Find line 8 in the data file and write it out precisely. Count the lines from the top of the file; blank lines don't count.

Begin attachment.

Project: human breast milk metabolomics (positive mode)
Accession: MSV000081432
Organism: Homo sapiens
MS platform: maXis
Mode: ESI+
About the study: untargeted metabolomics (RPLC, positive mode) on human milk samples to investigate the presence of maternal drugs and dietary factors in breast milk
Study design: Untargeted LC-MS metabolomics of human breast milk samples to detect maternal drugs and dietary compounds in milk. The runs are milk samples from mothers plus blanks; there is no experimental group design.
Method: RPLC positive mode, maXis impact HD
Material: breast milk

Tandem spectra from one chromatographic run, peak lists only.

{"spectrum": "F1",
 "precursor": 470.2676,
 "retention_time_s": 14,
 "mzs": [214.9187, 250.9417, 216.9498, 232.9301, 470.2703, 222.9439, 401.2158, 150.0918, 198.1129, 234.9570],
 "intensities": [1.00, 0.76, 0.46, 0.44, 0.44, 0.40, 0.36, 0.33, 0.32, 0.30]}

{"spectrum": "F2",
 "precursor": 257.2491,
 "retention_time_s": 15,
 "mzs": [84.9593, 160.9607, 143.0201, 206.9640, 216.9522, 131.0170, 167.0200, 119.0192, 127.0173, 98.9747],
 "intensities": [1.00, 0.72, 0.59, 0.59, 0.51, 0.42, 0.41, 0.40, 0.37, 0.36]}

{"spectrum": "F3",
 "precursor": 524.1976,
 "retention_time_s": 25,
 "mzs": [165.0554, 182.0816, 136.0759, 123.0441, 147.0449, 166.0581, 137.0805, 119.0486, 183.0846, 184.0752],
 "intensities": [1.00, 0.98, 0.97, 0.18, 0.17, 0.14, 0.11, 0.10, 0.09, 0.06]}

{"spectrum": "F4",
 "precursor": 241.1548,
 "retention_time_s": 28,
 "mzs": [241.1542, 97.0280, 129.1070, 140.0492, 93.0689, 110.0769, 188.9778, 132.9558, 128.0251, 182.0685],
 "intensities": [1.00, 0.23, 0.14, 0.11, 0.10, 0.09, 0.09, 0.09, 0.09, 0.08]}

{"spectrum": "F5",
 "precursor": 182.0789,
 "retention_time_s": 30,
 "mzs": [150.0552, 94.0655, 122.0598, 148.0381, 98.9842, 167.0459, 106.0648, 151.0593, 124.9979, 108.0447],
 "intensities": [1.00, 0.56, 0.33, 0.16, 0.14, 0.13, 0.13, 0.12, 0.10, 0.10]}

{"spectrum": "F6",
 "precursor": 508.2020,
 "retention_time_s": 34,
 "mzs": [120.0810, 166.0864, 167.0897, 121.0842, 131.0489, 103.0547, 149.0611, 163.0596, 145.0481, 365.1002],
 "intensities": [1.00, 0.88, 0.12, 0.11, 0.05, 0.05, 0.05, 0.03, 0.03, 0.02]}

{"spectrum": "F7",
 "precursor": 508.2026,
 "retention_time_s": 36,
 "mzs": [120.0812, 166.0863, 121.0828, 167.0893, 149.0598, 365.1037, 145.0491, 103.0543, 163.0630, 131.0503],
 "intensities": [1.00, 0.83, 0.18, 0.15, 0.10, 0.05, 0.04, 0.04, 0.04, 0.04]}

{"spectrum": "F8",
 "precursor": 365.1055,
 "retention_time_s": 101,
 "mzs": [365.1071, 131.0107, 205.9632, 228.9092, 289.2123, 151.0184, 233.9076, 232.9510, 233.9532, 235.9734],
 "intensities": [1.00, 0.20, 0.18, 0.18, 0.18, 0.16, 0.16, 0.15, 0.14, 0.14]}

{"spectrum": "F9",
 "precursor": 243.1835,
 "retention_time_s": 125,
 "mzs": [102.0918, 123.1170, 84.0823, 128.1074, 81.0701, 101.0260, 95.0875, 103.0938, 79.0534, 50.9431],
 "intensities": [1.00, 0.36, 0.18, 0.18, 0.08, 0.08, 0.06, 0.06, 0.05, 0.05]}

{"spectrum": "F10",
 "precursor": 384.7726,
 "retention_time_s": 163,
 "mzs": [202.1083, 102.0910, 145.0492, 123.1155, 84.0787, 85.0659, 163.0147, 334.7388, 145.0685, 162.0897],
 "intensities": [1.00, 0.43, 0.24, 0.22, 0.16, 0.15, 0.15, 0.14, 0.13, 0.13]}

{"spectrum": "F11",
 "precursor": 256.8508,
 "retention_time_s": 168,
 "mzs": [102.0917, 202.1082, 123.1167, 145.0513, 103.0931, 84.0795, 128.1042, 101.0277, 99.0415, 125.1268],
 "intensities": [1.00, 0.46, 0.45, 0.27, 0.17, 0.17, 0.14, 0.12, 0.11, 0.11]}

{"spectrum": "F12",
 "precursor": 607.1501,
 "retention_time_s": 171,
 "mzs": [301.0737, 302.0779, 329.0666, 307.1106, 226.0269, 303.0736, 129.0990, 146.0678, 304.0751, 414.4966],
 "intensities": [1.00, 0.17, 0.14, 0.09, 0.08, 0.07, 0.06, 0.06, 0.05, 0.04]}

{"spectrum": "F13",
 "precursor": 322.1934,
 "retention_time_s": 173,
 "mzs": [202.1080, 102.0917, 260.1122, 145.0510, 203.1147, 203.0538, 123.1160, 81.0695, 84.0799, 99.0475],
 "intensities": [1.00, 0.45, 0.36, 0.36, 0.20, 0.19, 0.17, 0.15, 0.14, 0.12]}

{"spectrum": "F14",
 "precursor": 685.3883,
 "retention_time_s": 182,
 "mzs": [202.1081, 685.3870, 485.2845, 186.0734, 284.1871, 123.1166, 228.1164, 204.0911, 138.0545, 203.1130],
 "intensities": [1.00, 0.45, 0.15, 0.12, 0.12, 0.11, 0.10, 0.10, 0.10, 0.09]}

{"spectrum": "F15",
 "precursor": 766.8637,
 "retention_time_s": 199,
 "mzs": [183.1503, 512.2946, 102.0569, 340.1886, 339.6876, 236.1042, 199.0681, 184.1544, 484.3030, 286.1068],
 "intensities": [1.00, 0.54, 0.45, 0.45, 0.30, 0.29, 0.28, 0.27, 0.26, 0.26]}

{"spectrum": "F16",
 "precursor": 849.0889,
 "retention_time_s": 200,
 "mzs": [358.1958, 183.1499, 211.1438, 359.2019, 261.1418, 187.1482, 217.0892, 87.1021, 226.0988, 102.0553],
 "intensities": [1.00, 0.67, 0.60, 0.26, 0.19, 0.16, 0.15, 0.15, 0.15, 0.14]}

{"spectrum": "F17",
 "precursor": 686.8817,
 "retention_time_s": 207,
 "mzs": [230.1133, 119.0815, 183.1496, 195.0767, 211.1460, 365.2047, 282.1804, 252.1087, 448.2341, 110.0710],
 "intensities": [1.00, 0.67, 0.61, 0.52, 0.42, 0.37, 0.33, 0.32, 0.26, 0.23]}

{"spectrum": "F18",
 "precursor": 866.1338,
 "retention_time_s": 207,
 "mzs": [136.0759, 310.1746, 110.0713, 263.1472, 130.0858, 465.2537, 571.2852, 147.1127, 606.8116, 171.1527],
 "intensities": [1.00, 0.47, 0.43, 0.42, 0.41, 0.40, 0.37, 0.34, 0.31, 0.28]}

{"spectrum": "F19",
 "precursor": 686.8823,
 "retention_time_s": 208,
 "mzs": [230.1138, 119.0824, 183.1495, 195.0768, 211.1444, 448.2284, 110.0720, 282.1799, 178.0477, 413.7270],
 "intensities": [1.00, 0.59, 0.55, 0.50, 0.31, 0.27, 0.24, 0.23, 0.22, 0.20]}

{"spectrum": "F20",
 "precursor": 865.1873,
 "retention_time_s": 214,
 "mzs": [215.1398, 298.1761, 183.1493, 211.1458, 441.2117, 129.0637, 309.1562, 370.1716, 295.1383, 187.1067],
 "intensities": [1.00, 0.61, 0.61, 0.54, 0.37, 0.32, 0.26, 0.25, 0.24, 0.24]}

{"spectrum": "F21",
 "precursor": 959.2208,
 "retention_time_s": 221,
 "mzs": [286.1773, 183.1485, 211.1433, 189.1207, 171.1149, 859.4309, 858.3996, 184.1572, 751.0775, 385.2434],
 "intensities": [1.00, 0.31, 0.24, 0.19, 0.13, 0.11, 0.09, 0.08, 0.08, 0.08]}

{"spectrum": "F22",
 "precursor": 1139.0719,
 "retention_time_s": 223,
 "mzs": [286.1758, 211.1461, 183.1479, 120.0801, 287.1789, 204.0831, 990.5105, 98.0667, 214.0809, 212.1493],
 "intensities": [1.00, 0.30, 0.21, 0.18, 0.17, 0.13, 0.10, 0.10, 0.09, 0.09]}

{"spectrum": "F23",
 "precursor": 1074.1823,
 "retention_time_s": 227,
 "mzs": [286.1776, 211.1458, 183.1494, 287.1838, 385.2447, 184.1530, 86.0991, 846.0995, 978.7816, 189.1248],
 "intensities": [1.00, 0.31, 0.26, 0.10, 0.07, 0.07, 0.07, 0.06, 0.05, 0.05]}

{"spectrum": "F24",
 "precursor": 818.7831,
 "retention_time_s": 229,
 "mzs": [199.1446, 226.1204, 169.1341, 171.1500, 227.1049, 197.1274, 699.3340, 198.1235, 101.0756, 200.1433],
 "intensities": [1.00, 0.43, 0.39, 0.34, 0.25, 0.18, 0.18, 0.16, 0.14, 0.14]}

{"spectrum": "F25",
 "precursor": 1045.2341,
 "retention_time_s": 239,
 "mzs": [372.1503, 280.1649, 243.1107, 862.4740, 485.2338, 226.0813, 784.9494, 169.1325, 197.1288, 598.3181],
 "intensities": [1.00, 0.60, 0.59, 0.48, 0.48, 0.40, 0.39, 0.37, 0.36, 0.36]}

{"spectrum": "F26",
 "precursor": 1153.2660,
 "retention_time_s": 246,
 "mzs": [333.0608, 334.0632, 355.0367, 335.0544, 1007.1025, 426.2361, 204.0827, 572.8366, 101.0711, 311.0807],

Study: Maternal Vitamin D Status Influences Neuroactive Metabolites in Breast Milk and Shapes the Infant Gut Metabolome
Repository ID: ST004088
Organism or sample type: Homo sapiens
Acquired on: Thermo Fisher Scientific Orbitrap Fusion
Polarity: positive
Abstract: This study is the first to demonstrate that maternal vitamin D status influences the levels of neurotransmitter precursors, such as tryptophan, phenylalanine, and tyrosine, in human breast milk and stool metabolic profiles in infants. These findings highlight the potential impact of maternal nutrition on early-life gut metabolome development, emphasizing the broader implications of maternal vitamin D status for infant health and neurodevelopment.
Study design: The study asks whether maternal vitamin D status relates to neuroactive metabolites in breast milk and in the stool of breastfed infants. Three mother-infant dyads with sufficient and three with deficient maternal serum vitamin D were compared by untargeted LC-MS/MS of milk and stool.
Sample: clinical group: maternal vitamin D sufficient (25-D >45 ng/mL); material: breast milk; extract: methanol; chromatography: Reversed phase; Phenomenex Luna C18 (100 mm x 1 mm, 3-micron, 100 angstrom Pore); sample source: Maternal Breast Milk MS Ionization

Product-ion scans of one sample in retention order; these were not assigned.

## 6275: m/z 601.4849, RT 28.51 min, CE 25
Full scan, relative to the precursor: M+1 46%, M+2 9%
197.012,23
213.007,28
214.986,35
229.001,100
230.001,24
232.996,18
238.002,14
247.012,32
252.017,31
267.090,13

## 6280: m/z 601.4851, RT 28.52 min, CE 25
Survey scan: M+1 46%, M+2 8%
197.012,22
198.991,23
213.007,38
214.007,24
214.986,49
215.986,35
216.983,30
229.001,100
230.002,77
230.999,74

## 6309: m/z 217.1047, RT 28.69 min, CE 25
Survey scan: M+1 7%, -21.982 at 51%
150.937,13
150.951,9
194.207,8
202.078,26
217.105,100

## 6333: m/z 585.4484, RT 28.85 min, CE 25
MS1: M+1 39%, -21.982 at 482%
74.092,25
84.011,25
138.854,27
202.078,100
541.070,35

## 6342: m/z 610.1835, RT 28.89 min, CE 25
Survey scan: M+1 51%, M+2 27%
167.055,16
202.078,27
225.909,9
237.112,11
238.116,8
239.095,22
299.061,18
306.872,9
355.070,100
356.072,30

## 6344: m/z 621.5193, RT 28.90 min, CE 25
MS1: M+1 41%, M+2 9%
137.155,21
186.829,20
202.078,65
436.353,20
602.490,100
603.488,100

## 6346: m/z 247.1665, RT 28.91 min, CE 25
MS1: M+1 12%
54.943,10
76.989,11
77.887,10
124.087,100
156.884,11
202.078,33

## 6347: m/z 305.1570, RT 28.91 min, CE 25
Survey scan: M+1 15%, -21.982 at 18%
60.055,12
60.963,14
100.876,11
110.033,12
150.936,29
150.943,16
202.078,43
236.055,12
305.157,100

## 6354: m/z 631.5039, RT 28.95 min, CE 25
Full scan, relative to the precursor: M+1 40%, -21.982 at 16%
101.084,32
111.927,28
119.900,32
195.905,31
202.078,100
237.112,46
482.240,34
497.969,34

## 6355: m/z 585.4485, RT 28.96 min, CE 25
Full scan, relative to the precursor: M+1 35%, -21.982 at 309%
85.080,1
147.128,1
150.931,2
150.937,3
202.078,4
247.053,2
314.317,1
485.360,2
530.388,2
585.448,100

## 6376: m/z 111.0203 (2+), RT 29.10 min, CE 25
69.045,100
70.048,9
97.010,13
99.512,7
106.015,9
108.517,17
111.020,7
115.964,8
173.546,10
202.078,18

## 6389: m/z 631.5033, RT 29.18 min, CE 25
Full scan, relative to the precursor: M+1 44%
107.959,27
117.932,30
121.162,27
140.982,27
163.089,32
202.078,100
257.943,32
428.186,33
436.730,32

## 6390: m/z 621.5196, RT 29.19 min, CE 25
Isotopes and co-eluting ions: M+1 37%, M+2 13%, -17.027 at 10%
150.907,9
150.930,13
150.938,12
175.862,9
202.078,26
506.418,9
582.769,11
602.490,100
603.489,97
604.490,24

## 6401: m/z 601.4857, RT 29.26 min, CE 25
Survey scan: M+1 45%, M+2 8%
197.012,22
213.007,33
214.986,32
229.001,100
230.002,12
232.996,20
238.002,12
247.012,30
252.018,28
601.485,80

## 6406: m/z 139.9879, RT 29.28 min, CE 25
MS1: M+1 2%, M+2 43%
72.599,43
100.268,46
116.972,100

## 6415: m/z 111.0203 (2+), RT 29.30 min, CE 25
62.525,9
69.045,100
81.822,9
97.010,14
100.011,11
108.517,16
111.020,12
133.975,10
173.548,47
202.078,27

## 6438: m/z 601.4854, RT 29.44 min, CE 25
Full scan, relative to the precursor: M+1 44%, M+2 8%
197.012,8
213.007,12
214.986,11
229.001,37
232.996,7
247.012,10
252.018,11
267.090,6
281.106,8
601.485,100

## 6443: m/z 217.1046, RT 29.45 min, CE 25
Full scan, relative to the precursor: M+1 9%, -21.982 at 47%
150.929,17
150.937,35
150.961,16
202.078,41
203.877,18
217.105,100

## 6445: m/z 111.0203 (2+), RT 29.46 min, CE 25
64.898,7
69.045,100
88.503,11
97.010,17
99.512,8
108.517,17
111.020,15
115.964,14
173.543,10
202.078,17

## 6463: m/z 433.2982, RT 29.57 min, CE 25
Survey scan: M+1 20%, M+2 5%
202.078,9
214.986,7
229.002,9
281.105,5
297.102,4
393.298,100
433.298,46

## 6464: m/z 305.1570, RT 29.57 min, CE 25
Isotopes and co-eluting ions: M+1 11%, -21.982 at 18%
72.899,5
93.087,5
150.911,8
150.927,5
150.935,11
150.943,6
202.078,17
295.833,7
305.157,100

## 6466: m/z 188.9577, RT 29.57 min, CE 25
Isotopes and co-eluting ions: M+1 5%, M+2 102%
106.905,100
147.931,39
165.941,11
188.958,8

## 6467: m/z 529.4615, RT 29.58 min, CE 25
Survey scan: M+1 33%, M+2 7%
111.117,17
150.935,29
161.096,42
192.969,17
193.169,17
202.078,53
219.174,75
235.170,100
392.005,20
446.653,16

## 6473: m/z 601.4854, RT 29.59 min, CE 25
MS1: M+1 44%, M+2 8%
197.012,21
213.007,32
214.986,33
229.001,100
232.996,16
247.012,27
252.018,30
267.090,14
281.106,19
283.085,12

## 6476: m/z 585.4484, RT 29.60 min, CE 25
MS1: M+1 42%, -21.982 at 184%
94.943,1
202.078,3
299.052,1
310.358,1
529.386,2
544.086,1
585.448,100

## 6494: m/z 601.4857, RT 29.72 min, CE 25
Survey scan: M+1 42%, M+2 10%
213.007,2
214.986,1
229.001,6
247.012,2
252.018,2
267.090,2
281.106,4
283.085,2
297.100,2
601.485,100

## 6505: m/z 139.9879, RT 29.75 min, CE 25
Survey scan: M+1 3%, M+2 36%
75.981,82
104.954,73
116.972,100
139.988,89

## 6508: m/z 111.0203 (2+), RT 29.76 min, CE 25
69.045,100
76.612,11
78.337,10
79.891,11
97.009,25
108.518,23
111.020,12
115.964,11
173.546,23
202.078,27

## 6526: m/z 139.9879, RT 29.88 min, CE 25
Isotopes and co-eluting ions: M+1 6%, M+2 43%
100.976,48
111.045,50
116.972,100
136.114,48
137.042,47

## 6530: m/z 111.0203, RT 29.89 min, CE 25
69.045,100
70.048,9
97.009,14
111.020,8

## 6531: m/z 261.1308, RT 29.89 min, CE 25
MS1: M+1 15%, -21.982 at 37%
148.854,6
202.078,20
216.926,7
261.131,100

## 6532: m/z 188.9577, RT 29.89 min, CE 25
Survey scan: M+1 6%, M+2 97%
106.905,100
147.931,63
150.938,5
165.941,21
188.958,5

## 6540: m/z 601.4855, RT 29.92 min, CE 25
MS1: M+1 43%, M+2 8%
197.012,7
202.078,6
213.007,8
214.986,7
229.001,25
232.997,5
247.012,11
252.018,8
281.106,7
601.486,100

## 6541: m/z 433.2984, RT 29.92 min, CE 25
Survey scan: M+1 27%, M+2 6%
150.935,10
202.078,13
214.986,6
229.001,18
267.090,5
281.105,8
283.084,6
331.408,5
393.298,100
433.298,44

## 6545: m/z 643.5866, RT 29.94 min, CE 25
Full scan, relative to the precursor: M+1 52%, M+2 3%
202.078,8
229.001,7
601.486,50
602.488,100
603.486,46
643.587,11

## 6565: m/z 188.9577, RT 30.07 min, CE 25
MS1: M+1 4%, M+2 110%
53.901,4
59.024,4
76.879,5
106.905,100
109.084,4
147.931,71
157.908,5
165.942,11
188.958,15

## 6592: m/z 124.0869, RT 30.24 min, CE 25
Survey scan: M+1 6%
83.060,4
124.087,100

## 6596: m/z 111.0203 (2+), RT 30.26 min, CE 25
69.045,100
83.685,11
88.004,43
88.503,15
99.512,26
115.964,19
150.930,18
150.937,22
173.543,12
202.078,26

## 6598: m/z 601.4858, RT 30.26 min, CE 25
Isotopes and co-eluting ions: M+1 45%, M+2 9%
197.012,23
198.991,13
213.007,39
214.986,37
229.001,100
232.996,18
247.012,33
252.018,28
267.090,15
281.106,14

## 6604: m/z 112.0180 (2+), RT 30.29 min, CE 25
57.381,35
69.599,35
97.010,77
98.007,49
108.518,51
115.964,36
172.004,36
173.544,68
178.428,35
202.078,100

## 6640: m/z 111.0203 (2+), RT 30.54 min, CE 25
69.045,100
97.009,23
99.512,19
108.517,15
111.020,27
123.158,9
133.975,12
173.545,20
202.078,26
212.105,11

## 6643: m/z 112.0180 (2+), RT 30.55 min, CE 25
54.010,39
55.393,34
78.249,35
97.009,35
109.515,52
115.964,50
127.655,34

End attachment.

Method: RPLC positive mode, maXis impact HD